Jul 262012

The Best Place to Work, Part 1: Surround yourself with the best and brightest

First in my series of posts around creating the best place to work  is to Surround yourself with the best and brightest.  This one is simple.  Build the best team you can possibly build…as you need it.

As a founder, you may be the best person at doing everything in your company, especially if you are a technical founder.  But as my long-time Board member at Return Path Greg Sands always says, when the organism grows, cells start to specialize.  Eventually, you need a liver and a brain.  Just like companies need a head of sales and a CFO (not to imply that Anita likes the occasional cocktail or that Jack likes math – turns out both like both).

How does this come into play as a CEO?

-Don’t be afraid to hire people better than you at their specialty – older, wiser, more experienced, more expensive

– Check references carefully – don’t get suckered in by resume or rolodex – some successful big company people don’t actually know how to do work or build a business, so you have to dig and find back-channel references

– Don’t overhire before you’re ready, but especially as a start-up, better to hire 3 months before you need the position, not 6 months too late

-Remember that you are the CEO.  Even if you hire very experienced people in specific roles, you have the best global view of everything going on in the company.  And you need to pay attention to people on your team and actively manage them, even experts who are older or wiser than you are

Surrounding yourself with the best and brightest can be daunting and even threatening to some CEOs.  But you have to do it to grow your business.  And you have to keep doing it as you keep growing your business (and your staff has to do the same!).

  • http://www.danielclough.com Daniel Clough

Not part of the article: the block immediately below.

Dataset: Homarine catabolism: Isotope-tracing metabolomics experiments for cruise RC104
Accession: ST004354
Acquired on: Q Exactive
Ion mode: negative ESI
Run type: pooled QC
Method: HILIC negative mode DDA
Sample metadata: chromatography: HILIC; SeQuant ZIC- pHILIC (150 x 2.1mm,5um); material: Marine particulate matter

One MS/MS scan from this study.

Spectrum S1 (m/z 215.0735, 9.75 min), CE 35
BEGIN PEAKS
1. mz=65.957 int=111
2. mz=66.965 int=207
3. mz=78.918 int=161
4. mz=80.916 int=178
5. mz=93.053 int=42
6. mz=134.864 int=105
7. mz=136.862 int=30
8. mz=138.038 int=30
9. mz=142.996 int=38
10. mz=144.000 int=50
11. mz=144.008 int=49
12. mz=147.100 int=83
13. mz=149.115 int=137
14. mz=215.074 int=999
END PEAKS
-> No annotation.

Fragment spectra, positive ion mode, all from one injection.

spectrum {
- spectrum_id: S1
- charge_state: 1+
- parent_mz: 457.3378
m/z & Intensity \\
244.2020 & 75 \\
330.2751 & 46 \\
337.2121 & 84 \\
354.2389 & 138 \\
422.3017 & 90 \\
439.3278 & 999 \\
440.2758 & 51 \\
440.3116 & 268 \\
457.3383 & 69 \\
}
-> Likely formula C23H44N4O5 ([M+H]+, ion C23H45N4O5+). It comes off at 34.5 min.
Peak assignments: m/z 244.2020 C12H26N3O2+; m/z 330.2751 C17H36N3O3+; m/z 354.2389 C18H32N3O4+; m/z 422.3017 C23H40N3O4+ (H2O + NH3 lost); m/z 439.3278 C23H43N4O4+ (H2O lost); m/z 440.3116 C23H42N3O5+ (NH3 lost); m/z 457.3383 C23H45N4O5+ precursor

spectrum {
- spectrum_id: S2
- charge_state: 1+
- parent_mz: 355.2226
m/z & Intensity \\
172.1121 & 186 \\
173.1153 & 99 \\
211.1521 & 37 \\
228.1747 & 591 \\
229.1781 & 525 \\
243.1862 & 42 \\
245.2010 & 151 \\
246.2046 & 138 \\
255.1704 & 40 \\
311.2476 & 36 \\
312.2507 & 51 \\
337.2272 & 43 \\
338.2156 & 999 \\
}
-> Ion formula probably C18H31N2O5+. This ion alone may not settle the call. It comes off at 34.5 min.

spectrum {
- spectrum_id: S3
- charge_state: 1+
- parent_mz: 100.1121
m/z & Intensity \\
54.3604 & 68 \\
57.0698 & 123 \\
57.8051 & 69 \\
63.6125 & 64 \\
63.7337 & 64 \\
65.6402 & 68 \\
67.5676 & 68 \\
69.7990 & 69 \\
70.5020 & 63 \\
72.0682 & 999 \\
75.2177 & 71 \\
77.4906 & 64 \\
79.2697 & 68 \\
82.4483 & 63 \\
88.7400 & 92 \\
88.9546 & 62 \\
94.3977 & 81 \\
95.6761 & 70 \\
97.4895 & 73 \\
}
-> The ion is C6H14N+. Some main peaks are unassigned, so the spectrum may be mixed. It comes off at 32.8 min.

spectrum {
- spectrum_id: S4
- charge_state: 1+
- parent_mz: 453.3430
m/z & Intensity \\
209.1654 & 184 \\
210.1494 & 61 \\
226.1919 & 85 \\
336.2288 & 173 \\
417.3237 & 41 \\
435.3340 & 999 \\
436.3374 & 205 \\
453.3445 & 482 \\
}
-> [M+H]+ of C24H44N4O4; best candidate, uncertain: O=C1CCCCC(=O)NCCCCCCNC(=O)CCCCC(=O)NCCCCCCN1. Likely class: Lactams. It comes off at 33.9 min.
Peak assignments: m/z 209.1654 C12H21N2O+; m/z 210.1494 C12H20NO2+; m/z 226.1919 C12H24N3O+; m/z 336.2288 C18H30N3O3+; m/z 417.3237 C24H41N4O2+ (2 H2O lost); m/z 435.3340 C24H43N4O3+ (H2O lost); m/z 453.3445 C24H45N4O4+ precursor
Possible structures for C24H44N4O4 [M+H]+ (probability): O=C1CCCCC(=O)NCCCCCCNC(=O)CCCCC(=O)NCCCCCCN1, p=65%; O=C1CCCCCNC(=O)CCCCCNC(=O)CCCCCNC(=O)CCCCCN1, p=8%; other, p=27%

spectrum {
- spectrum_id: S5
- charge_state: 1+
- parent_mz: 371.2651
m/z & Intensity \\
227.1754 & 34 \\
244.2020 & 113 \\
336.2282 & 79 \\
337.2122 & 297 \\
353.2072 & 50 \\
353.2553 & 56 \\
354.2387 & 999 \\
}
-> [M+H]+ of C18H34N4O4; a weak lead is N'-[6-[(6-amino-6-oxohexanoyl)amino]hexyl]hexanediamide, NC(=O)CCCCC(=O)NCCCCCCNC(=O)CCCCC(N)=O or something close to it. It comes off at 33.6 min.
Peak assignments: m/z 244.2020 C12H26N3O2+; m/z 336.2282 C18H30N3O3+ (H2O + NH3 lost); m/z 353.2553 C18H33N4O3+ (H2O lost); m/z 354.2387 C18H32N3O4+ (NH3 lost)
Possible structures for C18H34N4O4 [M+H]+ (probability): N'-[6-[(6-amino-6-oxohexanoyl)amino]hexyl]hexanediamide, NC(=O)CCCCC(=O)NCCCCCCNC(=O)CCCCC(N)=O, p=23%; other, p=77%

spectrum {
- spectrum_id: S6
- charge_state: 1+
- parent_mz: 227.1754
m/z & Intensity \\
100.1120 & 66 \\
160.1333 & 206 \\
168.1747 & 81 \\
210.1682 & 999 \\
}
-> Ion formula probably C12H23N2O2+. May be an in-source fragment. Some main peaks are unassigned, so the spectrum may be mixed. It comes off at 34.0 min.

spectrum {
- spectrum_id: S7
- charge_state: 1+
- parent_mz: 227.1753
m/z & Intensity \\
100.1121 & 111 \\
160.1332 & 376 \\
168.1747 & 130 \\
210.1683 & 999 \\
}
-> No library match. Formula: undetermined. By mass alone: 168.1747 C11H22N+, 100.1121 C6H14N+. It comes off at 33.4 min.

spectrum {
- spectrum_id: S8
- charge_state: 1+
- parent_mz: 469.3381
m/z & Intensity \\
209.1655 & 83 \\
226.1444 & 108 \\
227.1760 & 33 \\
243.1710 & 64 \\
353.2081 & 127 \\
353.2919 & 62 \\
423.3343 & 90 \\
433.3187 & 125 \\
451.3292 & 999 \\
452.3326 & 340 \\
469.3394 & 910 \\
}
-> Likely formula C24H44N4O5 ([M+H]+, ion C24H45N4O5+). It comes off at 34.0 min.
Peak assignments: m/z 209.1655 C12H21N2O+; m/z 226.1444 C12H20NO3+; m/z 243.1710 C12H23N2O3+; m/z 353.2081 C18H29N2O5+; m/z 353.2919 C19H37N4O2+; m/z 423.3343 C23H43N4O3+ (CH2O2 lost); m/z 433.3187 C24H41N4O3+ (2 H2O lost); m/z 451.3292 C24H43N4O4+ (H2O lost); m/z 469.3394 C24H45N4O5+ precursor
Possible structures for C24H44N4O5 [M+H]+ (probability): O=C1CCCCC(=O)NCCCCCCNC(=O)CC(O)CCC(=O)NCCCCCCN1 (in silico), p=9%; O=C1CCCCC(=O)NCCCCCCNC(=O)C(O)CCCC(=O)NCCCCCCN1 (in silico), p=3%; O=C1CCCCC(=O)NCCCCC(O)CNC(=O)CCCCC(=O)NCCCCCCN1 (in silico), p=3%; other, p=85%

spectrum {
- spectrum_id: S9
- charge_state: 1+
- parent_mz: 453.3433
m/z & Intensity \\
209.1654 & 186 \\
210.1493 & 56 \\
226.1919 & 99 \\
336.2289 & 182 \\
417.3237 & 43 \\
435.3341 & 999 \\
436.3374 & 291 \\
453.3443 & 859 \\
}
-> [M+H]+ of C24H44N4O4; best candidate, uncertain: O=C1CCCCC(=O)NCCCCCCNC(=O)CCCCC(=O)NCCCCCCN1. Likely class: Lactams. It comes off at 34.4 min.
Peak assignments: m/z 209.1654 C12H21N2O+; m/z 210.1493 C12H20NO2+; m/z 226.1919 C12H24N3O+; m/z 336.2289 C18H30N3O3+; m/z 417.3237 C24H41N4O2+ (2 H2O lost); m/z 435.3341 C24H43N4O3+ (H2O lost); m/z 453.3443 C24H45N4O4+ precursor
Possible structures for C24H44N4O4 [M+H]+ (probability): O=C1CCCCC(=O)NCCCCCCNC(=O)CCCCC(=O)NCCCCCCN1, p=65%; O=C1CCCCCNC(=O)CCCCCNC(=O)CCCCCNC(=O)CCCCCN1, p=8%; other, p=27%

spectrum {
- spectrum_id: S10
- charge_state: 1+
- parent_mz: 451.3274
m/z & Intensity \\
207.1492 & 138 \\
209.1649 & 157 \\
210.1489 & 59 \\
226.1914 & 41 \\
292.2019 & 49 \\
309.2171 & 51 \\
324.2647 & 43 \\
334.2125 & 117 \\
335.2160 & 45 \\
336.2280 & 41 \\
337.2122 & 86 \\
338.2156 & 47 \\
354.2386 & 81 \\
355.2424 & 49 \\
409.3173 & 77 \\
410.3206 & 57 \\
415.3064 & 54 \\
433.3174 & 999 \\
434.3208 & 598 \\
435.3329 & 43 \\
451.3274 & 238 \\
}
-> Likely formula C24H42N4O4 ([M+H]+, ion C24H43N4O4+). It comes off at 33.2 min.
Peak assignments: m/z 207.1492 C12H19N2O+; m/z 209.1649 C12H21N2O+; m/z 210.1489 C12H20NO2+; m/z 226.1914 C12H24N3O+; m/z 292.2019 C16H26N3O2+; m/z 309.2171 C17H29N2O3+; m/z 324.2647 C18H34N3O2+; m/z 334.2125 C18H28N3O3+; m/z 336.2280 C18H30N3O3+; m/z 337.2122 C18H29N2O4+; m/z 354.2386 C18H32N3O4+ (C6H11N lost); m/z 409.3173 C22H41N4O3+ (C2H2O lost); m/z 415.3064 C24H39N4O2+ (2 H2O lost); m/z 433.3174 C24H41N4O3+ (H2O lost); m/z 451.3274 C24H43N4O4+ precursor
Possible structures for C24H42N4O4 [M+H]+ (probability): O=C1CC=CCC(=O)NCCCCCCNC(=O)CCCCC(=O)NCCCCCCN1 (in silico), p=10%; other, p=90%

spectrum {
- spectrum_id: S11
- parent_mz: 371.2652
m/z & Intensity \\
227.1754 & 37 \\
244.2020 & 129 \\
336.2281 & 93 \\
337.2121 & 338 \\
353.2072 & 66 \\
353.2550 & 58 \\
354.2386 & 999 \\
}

Good first post in the series Matt.

    The references pointer is a good reminder for me to dig into this more thoroughly. I’ve been bitten a few times from big CV’s and smooth talk only to find that when the person hits the ground things don’t quite add up.

    The over hire point is interesting too. I’m not sure I agree.

    I always found that the best approach was to really stretch teams and roles in the early stages of building a company and then only when someone was stretched too thin, bring in the role vs. bringing it in earlier / exactly at the right time. For two reasons. You’re not always sure the new role is 100% necessary so having someone do some of it on the side for a while helps confirm that and overall it’s good discipline for not growing out the team / company too quickly – in the early stages you normally want as much of the focus to be on product development as possible rather than managing large numbers of people. I’ve seen small teams blow away larger teams because of their focus and agility.

    • Matt Blumberg

      My main point was better to hire a little too early than too late (assuming “just right” is almost never an option).  I agree about size of team and agility.  But the problem with too late is that you can stretch teams to the breaking point, and recruiting itself takes a lot of time and energy – and sometimes a lot more time than you expect.  If you are already stretched too thin doing two jobs…the twin evils become “I don’t have time to hire someone,” and “I desperately need someone – this person is good enough.”Matt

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